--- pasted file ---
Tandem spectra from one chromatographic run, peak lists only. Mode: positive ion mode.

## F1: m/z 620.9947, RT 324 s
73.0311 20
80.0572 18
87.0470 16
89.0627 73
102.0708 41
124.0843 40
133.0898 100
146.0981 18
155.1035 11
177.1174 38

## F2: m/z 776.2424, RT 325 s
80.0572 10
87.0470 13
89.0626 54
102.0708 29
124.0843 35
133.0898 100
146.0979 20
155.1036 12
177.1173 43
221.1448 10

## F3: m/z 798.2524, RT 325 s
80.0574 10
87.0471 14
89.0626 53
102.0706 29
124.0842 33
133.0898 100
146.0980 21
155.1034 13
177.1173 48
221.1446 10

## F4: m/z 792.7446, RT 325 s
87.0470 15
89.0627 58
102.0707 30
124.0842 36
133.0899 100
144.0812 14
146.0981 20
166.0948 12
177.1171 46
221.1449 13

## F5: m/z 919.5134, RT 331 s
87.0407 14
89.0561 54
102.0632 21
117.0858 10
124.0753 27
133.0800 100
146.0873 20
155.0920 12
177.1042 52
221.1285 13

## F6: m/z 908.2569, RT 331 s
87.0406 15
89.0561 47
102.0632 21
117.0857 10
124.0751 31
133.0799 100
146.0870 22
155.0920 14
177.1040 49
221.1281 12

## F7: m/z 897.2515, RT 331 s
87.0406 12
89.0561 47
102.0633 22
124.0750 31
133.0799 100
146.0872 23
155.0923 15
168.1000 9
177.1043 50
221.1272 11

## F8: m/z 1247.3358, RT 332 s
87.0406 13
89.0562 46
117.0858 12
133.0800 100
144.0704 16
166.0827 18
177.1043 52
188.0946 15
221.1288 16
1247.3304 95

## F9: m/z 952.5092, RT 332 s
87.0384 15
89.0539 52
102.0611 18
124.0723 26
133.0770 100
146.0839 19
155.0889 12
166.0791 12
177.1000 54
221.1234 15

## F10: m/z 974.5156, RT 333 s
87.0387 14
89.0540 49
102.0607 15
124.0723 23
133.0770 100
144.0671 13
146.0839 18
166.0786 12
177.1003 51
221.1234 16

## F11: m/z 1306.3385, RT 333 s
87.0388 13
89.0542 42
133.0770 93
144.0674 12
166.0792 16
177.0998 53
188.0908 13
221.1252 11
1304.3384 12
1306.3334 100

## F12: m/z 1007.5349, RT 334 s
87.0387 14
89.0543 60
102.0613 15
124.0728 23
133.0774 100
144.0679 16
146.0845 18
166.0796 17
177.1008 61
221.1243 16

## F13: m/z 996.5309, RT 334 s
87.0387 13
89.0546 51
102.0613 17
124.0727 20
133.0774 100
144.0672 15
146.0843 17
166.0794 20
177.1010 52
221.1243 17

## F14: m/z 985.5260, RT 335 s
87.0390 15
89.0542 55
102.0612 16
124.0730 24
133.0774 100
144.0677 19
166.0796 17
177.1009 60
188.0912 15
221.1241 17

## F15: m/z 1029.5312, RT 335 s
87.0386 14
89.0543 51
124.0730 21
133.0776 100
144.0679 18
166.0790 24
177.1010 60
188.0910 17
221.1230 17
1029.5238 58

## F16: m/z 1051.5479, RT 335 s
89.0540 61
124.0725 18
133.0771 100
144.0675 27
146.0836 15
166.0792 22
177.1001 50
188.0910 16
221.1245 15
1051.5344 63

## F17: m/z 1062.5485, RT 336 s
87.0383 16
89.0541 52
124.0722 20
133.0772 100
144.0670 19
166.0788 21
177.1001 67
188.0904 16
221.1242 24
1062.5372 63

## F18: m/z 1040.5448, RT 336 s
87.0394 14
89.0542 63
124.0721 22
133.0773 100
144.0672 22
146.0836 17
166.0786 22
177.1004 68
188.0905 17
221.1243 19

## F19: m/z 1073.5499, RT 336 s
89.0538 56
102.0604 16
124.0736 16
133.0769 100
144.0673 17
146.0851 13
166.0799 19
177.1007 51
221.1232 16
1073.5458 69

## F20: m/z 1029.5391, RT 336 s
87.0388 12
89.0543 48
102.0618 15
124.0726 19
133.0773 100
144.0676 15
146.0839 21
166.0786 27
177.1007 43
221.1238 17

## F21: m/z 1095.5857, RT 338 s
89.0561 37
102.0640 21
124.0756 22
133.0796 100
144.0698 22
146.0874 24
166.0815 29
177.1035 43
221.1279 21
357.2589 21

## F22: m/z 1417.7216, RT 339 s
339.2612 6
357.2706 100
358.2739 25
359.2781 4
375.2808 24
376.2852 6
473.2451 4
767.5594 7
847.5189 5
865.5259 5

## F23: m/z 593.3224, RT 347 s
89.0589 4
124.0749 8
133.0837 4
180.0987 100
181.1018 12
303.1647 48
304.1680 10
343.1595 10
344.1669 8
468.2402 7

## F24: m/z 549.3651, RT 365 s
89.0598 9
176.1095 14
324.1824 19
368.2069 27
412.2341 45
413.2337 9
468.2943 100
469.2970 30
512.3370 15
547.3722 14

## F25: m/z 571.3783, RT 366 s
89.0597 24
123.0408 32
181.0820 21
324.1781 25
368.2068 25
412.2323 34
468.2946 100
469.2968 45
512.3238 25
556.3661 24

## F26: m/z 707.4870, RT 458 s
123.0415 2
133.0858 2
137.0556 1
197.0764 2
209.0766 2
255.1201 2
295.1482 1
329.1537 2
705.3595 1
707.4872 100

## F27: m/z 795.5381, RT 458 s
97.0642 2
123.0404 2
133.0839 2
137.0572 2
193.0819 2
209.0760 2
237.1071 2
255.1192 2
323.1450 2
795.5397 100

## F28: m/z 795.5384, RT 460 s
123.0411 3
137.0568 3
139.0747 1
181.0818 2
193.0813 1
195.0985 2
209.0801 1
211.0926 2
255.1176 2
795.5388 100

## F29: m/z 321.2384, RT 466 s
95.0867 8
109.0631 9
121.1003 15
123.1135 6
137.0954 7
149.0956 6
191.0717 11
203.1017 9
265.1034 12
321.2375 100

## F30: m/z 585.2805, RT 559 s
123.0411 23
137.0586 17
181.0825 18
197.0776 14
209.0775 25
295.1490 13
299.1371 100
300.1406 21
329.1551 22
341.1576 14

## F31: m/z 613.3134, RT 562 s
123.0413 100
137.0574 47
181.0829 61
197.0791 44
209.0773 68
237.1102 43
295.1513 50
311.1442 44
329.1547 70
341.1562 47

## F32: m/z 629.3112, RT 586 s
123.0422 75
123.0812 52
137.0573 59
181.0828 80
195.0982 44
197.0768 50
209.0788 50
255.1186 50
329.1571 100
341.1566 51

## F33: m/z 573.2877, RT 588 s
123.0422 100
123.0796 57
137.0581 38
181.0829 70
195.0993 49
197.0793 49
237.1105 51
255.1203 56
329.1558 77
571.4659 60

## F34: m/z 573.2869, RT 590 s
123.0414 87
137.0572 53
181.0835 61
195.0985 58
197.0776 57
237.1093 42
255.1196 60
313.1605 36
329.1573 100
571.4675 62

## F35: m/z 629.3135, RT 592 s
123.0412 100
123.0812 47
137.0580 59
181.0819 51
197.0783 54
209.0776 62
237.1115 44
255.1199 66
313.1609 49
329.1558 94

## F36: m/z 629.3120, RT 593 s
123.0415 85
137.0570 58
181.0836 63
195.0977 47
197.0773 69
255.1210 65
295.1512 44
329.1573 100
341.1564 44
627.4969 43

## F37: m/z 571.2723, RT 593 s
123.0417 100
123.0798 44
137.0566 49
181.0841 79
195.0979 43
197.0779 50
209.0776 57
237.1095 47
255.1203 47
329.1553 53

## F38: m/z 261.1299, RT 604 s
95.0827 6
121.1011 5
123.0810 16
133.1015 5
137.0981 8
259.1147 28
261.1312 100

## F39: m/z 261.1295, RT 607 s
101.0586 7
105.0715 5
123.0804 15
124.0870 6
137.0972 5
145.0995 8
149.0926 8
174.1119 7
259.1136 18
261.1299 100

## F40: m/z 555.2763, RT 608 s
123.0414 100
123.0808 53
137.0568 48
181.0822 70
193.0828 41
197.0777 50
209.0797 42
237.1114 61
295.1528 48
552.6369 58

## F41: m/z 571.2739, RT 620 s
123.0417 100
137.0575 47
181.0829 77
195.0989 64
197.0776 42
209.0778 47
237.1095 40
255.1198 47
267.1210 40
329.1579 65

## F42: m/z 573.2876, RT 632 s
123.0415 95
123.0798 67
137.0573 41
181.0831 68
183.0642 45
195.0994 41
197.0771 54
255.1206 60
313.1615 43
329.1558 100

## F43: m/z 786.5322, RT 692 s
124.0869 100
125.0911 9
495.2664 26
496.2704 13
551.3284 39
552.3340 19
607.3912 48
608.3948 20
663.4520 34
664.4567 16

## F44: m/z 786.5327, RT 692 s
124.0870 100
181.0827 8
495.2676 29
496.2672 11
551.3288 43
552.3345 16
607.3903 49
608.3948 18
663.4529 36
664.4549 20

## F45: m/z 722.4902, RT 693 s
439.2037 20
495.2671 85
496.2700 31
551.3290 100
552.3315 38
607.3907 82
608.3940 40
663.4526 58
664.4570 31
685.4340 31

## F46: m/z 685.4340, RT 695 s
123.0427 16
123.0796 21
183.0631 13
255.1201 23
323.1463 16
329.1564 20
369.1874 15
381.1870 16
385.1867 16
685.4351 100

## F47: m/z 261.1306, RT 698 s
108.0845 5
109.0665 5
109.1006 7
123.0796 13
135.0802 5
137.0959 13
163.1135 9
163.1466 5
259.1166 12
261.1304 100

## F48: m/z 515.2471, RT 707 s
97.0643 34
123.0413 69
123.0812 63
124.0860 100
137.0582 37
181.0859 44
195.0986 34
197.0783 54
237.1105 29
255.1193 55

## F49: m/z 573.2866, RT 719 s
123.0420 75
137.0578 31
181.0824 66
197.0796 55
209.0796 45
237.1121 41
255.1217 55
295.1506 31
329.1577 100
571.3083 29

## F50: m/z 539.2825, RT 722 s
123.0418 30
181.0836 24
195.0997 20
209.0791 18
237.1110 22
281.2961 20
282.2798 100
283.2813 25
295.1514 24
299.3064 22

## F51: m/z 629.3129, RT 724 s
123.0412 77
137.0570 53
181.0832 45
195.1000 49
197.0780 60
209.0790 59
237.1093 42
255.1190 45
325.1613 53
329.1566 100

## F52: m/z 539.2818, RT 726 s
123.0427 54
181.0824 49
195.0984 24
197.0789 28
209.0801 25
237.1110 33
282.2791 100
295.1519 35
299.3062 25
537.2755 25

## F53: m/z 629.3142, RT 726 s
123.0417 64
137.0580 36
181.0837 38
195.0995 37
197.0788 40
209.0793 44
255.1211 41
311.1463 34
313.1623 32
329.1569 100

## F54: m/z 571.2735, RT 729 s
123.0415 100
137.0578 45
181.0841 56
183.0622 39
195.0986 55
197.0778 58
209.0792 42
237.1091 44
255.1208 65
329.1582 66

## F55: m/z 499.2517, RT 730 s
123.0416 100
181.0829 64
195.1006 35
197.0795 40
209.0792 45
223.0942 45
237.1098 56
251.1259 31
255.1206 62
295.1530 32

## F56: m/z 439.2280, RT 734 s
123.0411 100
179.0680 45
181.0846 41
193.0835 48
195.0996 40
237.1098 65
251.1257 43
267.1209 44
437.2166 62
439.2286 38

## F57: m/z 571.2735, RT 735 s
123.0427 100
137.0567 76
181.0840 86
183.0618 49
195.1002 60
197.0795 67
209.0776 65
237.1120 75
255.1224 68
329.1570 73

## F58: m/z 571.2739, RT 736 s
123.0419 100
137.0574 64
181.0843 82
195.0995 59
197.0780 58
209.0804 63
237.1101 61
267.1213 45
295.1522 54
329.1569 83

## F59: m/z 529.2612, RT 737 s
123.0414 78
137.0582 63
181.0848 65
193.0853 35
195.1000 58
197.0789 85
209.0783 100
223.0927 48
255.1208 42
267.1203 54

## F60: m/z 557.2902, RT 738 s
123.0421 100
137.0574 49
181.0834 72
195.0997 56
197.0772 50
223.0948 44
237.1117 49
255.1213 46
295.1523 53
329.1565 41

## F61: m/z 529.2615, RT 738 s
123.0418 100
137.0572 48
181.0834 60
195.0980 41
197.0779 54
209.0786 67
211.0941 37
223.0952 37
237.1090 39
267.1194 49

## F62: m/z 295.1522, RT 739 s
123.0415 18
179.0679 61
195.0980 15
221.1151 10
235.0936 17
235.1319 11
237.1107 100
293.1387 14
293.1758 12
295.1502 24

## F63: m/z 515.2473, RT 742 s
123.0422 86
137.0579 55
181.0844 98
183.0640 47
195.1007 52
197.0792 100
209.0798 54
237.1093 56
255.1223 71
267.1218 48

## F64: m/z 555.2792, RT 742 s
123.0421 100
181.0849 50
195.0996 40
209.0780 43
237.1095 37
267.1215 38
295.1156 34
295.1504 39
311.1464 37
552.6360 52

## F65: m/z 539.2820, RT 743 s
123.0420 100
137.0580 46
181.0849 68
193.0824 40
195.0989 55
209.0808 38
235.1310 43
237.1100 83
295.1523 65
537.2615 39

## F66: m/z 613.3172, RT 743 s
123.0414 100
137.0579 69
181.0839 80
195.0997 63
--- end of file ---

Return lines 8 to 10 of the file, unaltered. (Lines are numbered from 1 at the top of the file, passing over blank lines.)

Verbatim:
124.0843 40
133.0898 100
146.0981 18